Introduction to GDB

The GNU Project debugger (GDB) allows us to look at the state of another program while it’s running or before it crashes. These programs could be running on the same machine, another machine, or even a simulator. GDB is compatible with the most popular UNIX and Microsoft Windows variants and Mac OS X. GDB currently has support for C, C++, D, Go, Objective-C, Fortran, OpenCL C, Pascal, Rust, assembly, Modula-2, and Ada.

Loading a core file

We can load a core dump file by passing it directly as a parameter while invoking GDB:

gdb -c <core-dump-file> -se <app-binary>

This will load the core-dump-file along with the symbol table from the app-binary and also treat app-binary as the file that is executed when needed.

We can also achieve the same effect from within GDB using:

core-file <core-dump-file>
file <app-binary>

The above command will output the following to the terminal:

Printing the stack trace

When we are debugging, we often would like to see where we are currently in the execution process of our application, and the most effective method to verify that is to print the stack trace. We can do so using backtrace (bt for short):


The above command will output the following to the terminal:

Retrieving information

We will often need to see information about active threads, variables, and values of registers in use by the application during the debugging process. We can do this in GDB using the info command (or the short version i). We can pass different arguments to the command:

  • If we need to see the threads in use, we can use the command info threads

  • Similarly, if we want to show current values of all registers, we can use info registers or info reg for short. For a specific register, we can use info registers <register name>.

Examining contents of memory

Throughout the course, we’ll use the following command to examine memory contents at the given address:

x “specific address” 

The general form of this command is as follows:

x/[Count][Format][Unit] [Address]

Here, [Format] specifies the output format. Valid options for this are as follows:

  • x, d, o, t: This is for showing output in hexadecimal, decimal, octal, or binary format.

  • u: This is for showing the memory contents as an unsigned decimal number.

  • a: This is for showing the memory contents as addresses.

  • i: This is for showing output as an instruction.

  • s: This is for treating the given address as the starting address of a null-terminated string.

  • c: This is for showing the memory contents as a character.

The [Unit] command specifies how much content to retrieve:

  • b: This is for retrieving just a byte.

  • h: This is for retrieving a half word (2 bytes).

  • w: This is for retrieving a word (4 bytes).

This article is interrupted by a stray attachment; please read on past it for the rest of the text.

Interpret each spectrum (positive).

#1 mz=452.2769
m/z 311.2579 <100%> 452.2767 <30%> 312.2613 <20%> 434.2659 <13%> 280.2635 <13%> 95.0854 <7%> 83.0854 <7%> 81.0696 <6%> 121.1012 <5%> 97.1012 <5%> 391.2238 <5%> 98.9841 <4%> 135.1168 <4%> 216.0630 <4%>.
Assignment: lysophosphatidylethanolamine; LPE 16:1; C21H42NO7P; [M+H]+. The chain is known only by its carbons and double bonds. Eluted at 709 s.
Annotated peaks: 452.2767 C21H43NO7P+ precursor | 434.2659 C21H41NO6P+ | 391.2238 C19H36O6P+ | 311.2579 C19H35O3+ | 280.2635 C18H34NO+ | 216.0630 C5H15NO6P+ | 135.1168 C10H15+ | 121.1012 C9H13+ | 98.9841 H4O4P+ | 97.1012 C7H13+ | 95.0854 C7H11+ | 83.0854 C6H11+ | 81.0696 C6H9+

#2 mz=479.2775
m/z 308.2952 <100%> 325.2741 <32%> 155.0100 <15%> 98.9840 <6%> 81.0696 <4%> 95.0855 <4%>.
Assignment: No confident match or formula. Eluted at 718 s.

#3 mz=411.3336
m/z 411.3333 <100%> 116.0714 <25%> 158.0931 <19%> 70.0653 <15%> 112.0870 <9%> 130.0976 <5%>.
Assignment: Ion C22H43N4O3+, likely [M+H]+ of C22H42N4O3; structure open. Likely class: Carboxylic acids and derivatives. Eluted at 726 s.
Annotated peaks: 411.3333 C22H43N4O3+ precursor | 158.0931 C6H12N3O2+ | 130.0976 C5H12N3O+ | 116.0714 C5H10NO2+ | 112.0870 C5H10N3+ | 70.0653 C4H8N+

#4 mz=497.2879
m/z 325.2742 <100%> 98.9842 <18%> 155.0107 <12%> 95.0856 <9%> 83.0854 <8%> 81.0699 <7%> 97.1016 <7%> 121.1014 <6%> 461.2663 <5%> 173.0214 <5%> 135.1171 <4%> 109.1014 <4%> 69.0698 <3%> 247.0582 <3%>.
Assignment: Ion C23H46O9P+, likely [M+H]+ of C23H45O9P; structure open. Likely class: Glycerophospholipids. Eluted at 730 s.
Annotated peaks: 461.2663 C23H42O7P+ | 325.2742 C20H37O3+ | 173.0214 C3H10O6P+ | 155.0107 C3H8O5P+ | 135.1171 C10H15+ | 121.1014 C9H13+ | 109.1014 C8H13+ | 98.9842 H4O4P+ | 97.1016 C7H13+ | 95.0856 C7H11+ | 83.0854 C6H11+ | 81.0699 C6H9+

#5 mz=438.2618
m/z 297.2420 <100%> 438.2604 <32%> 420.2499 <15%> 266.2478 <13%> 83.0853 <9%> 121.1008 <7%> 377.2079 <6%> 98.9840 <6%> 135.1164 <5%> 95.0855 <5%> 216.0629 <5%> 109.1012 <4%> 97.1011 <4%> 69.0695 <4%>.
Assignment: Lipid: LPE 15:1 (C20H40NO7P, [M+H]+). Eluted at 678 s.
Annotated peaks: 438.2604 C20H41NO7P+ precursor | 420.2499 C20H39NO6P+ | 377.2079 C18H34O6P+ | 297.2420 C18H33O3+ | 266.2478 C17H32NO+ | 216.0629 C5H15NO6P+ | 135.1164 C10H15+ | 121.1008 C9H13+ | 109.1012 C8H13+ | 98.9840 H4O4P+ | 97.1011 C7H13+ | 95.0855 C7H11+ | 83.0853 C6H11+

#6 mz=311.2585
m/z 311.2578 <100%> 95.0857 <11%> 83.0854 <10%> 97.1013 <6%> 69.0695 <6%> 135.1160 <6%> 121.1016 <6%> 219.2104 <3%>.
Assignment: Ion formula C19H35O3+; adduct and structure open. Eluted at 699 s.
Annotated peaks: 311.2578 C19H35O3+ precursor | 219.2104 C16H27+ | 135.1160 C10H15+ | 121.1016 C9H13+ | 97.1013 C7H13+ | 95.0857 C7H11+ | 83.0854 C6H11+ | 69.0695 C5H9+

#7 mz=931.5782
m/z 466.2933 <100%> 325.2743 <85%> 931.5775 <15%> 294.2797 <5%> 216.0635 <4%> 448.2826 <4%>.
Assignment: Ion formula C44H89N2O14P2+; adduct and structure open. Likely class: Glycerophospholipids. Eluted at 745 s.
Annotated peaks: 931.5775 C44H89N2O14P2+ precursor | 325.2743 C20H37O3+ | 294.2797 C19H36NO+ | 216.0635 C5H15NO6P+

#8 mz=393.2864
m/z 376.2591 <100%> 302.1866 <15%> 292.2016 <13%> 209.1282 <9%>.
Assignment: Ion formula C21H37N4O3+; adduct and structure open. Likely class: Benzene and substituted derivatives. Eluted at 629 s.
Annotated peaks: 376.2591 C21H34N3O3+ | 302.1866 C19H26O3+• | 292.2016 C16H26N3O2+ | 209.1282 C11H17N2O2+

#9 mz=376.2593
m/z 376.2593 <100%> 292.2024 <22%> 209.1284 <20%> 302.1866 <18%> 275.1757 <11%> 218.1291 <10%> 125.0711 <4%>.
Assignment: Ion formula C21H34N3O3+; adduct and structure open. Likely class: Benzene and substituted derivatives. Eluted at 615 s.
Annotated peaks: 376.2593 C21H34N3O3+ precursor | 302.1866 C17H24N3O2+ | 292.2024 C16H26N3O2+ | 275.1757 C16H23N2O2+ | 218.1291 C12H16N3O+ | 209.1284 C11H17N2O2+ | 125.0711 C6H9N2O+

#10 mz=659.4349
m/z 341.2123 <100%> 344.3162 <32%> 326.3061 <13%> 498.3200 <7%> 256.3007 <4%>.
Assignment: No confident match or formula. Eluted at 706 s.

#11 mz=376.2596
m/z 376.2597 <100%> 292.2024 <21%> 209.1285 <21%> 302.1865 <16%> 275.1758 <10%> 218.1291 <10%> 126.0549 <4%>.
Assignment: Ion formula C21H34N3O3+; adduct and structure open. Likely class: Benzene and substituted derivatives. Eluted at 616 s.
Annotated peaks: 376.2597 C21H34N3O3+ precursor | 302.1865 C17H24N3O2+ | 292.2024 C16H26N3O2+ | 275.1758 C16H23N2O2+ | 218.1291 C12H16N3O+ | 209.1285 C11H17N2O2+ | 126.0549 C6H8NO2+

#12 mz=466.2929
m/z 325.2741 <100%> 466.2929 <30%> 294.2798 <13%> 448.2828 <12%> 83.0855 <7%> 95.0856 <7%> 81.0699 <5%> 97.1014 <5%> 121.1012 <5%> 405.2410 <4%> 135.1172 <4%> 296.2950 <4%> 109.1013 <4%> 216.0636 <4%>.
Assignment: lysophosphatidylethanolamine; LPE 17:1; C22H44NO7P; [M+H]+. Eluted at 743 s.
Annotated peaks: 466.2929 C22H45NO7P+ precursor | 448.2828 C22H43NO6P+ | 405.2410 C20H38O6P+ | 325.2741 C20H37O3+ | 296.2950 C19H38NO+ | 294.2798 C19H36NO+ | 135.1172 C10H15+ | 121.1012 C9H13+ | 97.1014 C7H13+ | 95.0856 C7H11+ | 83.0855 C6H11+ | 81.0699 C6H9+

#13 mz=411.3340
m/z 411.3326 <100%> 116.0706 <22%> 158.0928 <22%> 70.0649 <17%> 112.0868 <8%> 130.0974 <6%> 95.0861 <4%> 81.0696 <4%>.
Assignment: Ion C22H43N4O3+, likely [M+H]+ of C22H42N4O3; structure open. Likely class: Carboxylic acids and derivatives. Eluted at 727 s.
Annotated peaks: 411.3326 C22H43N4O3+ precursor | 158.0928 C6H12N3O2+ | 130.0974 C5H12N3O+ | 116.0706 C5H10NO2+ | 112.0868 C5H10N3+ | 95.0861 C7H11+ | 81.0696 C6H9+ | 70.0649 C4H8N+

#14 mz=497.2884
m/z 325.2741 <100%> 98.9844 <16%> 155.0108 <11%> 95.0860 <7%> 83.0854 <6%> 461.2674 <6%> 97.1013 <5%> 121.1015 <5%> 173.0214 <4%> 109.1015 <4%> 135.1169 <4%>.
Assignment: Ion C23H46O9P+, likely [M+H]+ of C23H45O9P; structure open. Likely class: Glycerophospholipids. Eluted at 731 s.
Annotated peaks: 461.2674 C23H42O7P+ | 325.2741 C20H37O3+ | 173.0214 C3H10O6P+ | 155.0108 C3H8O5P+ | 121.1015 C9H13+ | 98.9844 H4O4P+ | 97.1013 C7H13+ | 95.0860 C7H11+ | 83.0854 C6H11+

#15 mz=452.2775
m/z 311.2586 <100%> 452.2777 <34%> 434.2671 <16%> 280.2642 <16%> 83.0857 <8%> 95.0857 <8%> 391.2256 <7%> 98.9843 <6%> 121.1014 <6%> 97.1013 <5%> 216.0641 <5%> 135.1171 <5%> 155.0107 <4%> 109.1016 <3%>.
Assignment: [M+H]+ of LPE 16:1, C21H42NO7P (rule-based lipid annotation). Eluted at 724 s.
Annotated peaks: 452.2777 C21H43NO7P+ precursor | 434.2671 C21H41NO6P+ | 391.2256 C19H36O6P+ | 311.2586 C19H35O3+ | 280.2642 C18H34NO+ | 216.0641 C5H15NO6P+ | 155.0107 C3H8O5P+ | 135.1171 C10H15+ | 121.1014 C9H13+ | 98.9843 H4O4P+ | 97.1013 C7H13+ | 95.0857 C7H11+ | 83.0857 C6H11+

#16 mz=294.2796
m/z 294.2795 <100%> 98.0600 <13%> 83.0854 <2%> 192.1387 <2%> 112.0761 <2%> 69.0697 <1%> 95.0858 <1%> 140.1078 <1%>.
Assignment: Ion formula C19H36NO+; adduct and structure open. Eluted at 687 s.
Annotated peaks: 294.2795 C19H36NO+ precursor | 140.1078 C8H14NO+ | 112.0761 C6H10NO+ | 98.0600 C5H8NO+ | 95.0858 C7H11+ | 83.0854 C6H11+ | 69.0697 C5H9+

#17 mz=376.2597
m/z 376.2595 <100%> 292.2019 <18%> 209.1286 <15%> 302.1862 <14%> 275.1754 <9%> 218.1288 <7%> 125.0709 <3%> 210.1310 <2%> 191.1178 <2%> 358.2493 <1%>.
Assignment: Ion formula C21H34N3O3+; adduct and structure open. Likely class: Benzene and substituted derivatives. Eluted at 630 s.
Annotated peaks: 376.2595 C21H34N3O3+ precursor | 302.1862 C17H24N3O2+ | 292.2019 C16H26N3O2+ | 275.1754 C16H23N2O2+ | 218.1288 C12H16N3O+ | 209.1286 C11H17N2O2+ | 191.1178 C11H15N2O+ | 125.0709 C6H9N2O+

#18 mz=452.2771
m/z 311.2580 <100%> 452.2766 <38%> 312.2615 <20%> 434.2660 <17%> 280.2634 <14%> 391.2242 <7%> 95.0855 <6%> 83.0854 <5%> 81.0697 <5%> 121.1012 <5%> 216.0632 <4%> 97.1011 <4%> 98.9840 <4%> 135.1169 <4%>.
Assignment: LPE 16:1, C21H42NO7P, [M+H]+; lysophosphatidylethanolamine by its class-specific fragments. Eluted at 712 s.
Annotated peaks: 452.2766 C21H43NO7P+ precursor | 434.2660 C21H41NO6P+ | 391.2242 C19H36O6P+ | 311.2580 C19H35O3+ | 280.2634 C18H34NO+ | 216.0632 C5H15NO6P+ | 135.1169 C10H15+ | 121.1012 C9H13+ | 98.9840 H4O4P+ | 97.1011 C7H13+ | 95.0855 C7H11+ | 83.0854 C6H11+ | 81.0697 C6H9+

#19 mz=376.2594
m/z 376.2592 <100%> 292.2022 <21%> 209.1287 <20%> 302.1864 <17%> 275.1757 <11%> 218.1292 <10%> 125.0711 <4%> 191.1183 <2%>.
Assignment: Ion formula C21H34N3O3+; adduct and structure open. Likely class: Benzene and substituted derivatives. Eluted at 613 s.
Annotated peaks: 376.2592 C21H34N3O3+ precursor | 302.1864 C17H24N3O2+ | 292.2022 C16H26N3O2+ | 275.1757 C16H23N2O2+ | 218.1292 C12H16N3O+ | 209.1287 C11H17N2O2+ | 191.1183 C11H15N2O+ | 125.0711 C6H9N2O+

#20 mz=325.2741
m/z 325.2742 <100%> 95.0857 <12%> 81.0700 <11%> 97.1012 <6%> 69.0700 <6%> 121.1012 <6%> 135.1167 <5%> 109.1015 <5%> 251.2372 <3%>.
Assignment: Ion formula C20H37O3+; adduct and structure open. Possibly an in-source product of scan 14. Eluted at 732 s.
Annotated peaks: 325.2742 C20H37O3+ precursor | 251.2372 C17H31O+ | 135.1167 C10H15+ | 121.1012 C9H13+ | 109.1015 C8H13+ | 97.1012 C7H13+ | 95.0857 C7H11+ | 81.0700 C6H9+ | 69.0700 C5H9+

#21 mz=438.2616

• g: This is for retrieving a giant word (8 bytes).

The [Count] command specifies how many units to retrieve.

All three of the following modifiers are optional:

  • x/24i 0x4075cb: This retrieves 24 instructions, starting from the address 0x4075cb.

  • x/5dg 0x4075cb: This retrieves 5 giant words (8×5=408 \times 5 = 40 bytes), starting from the address 0x4075cb  and displays them in decimal format.

  • x/3s 0x4075cb: This retrieves 3 null-terminated strings, starting from the address 0x4075cb.

Disassembling a function

The last thing that we will cover in this lesson is how we can disassemble any function or address. We can disassemble in GDB with the disassemble command (short form disass). 

disassemble "function name" 

This will return the disassembled code of the function with the specified name, while the disassemble address will show the disassembled code of the function that contains the given instruction.

Other frequently used GDB commands

We have discussed the main commands that we will be using in the course, but here are a few other commands that we might occasionally see during the debugging process later on in the course.

  1. set logging on/off: This is for saving the output of the GDB session to a text file in the current working directory.

  2. set pagination on/off: This is for enabling/disabling page-breaks in the GDB output.

  3. frame <number>: This is for selecting the stack frame <number> and printing a brief description.

  4. q: This is for exiting the GDB debugger.

  5. c: This is for continuing the execution.

We can find the complete list of GDB commands on this website. We can type the following command in the GDB terminal for help on using a command:

help “command”

Try it out

You can try out these commands in an interactive session below.

Note: It’s recommended that you click the “Run” button periodically to extend your session.

# Loading the core file

gdb -c core.App0 -se App0

# Printing the stack trace


# Retrieving information

info threads
info registers
info registers rip

# Examining contents of memory

x/24i 0x4075cb
x/5dg 0x4075cb
x/3s 0x4075cb

# Disassembling a function

disassemble raise

# Help

help disassemble
Common GDB commands for debugging